SOS: You’ve obviously been playing music with bands forever, what was your very first band like?
JP: Awful. (laughs). I was 14 and played with 3 other mates, 2 of which are still playing in bands now and are heaps heaps good! We were called ‘Shattered’ and we played nu-metal. That’s all you need to know!
SOS: Jess porter ‘solo’ – is that a new adventure or something you’ve secretly been working on over the years?
JP: Nothing I do is premeditated really… I just kinda go with whatever takes my focus at any given time. To be honest I’ve always wanted to do a solo album, but I only did it because I was going overseas for a while and knew I wouldn’t be able to write and play with my regular partners in crime.
SOS: Do you find you best write your material on tour or back home?
JP: Probably at home. I’ve always needed to set aside time to write music, but one of the challenges of writing the Surrealist was that a lot of the time I was out of my comfort zone, so I had to push myself to be creative in different situations. So I think I’m now a lot better at being able to be creative ‘on the fly’.
SOS: Speaking of home, after the move to Melbourne from rAdelaide – what’s the verdict on Melbourne’s music scene?
JP: I love it. I love it mainly just because I’m getting to discover new networks of people, new venues, new musicians. It’s a bit different though – Adelaide is more all-inclusive. Because there aren’t as many venues or people in general, musicians tend to really band together in Adelaide, despite style or whatever. I think genres are more segregated here, because the population density allows for it.
SOS: Your album ‘the surrealist’ has tracks suggesting an influence from abroad? Can you elaborate on your trip to America and what experiences are reflected in the album?
JP: I tried to be really literal with this bunch of songs. In previous bands my lyrics were more ambiguous, more political or socially motivated. This album is very personal. Songs like Grandest Plans, Coming Down and Mazunte Ballad are talking to specific important people in my life, Play Street is about the people I lived with in Brooklyn, First Step I actually wrote a couple of years ago on my first overseas tour with a band called Illicit Eve, while sitting in a tour bus in some god forsaken rainy British town.
And then there’s self reflective songs like Insurgents, where it’s kind of a wake up call to myself. I’m saying to myself ‘hey, stop procrastinating, you don’t have any excuses, write some music and do something with your life’. I like that that song’s the opening track, cos’ when I listen to it it still motivates me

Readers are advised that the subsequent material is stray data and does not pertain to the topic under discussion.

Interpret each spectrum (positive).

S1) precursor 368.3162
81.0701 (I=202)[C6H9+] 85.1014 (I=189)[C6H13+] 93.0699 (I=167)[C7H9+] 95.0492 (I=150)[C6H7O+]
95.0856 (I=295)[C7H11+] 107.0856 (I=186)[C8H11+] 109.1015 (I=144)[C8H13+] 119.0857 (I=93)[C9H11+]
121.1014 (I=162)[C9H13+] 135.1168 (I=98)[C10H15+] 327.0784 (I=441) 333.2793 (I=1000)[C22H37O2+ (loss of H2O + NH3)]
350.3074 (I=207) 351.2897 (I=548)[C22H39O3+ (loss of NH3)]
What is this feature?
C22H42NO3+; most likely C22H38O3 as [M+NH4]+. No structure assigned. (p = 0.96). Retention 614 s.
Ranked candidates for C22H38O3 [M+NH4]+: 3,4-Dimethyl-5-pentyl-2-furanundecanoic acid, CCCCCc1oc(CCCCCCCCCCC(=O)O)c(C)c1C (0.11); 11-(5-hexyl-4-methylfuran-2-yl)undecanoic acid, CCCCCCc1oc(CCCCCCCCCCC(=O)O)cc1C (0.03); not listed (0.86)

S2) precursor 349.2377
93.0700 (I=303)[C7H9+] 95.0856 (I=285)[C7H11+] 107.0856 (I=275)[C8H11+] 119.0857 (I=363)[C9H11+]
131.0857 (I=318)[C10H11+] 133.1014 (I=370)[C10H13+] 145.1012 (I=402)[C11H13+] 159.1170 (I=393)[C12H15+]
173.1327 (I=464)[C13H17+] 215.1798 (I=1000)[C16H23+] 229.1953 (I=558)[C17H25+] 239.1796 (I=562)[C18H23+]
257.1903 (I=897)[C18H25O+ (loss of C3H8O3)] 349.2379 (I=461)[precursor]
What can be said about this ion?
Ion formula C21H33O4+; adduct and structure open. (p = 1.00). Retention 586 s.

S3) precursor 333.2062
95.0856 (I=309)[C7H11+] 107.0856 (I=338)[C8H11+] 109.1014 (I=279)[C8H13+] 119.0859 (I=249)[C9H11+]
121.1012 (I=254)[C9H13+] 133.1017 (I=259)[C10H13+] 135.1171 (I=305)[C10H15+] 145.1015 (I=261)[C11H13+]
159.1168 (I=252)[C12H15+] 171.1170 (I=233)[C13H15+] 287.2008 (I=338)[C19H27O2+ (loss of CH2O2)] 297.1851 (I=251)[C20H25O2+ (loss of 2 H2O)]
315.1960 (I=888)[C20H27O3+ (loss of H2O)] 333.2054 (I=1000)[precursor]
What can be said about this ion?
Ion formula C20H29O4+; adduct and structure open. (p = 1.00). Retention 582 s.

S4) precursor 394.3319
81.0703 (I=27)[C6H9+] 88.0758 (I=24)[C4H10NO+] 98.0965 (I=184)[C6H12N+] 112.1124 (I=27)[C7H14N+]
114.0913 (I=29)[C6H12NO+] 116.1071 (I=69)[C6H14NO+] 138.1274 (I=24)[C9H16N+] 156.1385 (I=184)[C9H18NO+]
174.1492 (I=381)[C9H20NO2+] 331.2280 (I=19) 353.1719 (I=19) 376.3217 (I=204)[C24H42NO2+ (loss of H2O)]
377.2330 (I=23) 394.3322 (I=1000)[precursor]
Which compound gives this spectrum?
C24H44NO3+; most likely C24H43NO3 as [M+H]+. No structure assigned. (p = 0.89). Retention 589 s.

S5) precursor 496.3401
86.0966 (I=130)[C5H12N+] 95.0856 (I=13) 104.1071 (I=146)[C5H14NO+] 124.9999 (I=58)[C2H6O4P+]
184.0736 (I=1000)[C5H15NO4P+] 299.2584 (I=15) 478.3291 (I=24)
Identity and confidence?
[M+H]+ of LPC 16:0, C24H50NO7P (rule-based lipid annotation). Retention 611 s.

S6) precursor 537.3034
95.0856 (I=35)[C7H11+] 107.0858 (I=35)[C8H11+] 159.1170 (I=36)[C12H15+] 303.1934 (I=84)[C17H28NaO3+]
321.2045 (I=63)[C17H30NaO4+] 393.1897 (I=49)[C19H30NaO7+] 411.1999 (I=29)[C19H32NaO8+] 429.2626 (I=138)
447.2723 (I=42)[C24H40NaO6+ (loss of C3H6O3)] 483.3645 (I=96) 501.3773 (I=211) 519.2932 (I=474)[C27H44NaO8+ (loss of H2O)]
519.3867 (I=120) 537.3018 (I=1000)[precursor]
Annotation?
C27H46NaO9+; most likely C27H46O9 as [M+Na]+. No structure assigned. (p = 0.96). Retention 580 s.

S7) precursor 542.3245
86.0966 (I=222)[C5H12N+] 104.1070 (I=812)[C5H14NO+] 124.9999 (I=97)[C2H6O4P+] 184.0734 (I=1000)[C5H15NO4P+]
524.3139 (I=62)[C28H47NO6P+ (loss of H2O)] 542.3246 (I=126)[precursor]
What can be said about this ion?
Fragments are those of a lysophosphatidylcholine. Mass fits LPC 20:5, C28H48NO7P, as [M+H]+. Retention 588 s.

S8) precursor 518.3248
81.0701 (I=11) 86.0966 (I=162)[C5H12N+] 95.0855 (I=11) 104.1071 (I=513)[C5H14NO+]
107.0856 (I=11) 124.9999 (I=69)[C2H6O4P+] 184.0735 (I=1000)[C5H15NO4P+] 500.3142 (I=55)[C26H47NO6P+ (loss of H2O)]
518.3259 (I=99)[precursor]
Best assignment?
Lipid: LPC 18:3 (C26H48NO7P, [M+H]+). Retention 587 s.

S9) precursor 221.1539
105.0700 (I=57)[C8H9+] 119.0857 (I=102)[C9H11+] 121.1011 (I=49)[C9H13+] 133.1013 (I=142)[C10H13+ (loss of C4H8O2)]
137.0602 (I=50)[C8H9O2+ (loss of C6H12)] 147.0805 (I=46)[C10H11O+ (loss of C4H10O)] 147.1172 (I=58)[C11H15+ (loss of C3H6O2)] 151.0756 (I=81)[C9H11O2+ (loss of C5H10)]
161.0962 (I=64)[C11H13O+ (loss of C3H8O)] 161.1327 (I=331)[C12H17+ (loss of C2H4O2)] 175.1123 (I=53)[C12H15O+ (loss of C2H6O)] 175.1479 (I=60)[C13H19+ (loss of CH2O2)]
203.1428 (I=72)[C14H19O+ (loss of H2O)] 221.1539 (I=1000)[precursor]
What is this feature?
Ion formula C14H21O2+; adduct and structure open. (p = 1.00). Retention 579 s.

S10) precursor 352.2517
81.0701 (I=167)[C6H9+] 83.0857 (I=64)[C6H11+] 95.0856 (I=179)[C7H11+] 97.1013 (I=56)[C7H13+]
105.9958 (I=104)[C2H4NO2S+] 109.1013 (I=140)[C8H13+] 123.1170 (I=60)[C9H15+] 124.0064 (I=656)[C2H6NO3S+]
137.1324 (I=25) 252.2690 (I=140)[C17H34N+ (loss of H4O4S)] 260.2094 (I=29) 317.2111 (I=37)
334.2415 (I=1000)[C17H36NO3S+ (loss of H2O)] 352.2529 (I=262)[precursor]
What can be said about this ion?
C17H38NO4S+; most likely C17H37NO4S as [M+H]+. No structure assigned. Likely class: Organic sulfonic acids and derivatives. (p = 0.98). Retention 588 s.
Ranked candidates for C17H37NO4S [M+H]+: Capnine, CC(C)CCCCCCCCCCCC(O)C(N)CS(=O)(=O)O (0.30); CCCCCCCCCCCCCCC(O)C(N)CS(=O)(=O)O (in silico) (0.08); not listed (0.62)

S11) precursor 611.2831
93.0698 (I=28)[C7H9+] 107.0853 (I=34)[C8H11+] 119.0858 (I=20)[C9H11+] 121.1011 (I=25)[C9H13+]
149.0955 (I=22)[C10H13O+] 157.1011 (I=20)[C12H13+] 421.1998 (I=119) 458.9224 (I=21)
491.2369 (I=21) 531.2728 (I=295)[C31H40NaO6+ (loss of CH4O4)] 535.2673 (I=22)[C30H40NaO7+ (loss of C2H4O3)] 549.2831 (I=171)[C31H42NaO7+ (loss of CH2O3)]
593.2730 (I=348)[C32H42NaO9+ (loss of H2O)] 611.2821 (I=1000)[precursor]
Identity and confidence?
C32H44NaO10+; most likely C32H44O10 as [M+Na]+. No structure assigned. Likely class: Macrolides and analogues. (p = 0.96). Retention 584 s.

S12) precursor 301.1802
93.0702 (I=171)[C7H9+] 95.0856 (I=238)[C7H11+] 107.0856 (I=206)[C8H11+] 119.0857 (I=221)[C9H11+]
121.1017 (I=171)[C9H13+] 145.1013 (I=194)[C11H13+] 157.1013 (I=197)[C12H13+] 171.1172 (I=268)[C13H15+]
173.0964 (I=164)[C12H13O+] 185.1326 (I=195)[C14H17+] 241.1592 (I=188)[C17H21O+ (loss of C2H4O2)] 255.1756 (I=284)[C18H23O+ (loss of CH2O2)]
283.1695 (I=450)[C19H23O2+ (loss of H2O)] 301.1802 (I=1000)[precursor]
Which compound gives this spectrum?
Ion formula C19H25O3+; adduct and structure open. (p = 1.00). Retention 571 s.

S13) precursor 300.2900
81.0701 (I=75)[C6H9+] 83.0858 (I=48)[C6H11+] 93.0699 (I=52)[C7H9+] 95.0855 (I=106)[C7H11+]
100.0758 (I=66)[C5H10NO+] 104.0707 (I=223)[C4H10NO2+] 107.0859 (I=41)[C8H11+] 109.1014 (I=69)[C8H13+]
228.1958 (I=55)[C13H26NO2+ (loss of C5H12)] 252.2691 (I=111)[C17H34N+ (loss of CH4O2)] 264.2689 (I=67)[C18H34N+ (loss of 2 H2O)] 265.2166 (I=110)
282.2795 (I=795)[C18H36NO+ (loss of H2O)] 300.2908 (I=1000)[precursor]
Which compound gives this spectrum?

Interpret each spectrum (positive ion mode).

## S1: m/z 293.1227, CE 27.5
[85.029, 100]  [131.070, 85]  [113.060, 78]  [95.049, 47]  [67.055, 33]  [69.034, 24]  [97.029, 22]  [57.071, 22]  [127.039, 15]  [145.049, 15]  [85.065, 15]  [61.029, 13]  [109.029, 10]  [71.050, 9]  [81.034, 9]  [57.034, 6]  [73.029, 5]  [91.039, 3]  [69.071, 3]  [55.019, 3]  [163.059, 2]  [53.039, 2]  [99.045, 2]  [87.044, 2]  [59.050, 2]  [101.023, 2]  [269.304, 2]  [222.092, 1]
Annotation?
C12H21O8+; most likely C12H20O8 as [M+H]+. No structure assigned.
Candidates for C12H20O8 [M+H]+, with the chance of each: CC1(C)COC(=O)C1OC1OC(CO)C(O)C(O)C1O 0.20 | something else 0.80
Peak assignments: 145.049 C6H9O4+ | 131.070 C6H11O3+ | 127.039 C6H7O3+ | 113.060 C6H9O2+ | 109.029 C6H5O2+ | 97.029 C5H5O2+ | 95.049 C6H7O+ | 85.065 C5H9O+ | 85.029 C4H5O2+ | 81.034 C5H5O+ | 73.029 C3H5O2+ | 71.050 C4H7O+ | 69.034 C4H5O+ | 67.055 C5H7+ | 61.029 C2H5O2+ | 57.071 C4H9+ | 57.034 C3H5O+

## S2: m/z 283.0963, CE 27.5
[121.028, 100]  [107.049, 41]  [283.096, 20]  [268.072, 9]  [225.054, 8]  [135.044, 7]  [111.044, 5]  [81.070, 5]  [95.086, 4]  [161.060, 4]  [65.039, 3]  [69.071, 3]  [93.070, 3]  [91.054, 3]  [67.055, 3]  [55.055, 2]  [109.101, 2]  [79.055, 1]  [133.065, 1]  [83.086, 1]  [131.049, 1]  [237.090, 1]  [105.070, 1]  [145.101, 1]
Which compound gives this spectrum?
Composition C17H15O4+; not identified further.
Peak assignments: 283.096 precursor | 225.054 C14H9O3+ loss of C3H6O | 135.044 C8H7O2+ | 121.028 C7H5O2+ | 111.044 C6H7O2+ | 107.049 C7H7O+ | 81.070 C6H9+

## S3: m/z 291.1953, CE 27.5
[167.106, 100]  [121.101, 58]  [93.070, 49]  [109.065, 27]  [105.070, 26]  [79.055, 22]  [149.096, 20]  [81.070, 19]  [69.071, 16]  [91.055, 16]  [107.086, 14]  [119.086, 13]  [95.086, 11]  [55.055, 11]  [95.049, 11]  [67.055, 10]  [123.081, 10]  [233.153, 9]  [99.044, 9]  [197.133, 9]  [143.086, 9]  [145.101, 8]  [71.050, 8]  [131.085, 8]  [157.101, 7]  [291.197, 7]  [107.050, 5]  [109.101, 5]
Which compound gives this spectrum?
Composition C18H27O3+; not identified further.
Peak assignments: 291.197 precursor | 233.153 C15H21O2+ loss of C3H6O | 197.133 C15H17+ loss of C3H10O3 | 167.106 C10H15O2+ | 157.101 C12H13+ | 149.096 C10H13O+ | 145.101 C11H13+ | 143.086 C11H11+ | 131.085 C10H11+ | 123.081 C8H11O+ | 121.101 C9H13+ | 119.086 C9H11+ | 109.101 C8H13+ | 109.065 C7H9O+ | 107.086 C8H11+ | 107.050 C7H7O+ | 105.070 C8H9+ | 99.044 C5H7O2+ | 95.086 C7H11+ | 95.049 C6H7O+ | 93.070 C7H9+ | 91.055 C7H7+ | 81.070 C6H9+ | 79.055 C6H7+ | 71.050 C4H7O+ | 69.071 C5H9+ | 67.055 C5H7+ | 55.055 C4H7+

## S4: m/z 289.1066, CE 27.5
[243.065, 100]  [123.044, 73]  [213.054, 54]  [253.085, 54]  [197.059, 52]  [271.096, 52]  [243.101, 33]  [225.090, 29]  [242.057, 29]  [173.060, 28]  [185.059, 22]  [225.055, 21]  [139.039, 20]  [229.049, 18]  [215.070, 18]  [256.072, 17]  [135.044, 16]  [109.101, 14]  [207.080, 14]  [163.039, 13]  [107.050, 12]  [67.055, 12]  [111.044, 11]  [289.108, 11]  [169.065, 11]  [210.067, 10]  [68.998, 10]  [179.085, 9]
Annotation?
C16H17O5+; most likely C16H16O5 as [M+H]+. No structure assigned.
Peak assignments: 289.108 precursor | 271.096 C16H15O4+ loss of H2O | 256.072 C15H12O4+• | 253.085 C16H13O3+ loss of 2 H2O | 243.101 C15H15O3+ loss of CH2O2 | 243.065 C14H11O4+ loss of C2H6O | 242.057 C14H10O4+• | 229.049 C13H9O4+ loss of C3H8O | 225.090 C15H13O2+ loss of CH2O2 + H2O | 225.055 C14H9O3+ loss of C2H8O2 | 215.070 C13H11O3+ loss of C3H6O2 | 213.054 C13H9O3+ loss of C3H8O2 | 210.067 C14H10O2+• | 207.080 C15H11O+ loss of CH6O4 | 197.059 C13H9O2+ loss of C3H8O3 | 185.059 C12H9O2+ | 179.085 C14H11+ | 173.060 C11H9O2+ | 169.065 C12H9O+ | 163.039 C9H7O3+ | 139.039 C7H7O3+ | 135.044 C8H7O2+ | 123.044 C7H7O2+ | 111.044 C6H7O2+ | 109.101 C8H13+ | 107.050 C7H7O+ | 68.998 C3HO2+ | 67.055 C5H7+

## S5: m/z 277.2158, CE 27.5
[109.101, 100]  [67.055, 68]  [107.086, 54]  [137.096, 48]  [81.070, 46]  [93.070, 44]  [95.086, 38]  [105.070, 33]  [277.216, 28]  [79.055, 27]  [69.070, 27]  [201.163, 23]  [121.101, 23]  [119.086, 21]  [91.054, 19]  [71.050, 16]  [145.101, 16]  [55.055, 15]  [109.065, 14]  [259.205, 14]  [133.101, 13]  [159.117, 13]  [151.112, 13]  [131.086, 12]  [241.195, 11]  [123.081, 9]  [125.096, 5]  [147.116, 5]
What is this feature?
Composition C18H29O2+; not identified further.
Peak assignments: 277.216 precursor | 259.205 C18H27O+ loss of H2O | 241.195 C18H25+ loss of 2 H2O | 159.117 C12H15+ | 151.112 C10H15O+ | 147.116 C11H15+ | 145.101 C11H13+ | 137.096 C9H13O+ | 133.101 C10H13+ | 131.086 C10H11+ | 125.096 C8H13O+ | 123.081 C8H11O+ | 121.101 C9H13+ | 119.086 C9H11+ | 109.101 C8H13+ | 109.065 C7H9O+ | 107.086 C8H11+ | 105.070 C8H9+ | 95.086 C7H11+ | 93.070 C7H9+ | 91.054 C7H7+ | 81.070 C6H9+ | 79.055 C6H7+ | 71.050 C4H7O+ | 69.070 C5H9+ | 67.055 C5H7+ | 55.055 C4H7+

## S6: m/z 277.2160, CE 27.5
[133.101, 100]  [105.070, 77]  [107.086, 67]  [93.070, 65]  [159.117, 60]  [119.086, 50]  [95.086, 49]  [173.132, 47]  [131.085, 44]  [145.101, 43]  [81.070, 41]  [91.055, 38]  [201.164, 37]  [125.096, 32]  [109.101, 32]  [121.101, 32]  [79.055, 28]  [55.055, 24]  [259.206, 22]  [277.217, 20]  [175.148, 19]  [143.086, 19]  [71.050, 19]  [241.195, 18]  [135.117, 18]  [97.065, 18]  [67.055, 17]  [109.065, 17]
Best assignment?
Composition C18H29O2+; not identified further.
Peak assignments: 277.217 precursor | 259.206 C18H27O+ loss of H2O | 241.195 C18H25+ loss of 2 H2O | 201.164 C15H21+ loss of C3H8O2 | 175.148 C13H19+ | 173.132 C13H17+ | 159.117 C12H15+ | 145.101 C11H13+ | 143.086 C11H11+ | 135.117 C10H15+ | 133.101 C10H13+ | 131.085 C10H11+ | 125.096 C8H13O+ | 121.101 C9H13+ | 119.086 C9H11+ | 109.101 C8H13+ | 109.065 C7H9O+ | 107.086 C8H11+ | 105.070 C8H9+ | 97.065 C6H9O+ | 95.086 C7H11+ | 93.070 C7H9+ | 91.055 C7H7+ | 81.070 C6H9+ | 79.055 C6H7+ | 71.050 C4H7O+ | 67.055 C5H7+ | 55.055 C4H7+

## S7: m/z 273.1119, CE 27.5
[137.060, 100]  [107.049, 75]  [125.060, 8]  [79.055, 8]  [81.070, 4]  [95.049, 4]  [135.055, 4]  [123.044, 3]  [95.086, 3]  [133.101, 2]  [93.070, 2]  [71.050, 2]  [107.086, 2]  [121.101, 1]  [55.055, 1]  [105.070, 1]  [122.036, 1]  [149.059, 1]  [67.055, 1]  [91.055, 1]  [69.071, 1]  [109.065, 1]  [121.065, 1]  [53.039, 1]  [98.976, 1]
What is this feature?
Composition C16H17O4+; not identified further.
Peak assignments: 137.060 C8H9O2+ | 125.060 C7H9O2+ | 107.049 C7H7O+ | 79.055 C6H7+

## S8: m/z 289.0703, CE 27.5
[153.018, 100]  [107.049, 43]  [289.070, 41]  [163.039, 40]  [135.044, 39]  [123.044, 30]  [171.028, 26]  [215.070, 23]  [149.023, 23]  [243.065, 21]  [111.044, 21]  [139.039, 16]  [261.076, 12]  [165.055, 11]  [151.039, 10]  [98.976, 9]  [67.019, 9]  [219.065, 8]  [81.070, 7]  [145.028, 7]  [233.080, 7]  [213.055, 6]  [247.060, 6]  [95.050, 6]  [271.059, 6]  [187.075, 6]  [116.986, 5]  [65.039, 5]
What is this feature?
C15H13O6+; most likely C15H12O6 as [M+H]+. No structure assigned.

SOS: You’ve just started playing with 1.1 Immermann back in Adelaide – what’s the story there?
JP: 1.1 Immermann is a band that’s been around in a few different formats for a few years. The first album was made before I joined and had 2 horn players and 2 guitarists. Jarrad the drummer composes all the music then the band learn it. It’s all meticulously arranged. Jarrad is an absolute genius.
Anyway, I took over from guitarist James Brown when he moved to the UK a few years ago, but when he came back Jarrad decided to can the horn players and started writing music for 3 guitarists (me, James and Dylan Marshall).
That’s what the lineup is now. 3 guitars, bass and drums. All instrumental. Very fun stuff and the album is sounding immense. I think it’s going to be something I will be very proud to have played on.
SOS: What’s jess porter’s solo adventure plans for the next 6-12 months?
JP: I’m still deciding that one. But I’m trying to put together an absolutely killer ‘Jess Porter Band’ over here. I’m pretty picky and I want people who are into as many styles and approaches as me. My new drummer, Ross McCallum, has really inspired me lately. His keenness has made me keen to put some effort in and jam regularly, develop a chemistry and get a shit hot group together. Besides that, I’m going to record another album probably over summer. I’ve been co-writing with a few people and I want it to be almost the opposite of the Surrealist – featuring hordes of guest musicians, vocalist and co-writers. It’ll be great.
SOS: Describe your solo stuff in 5 words to someone who has never seen or heard you before:
JP: Fun, emotive, dynamic, passionate, silly!
SOS: Cheers babez! It’s been a pleasure.
JP: Naw, thank you!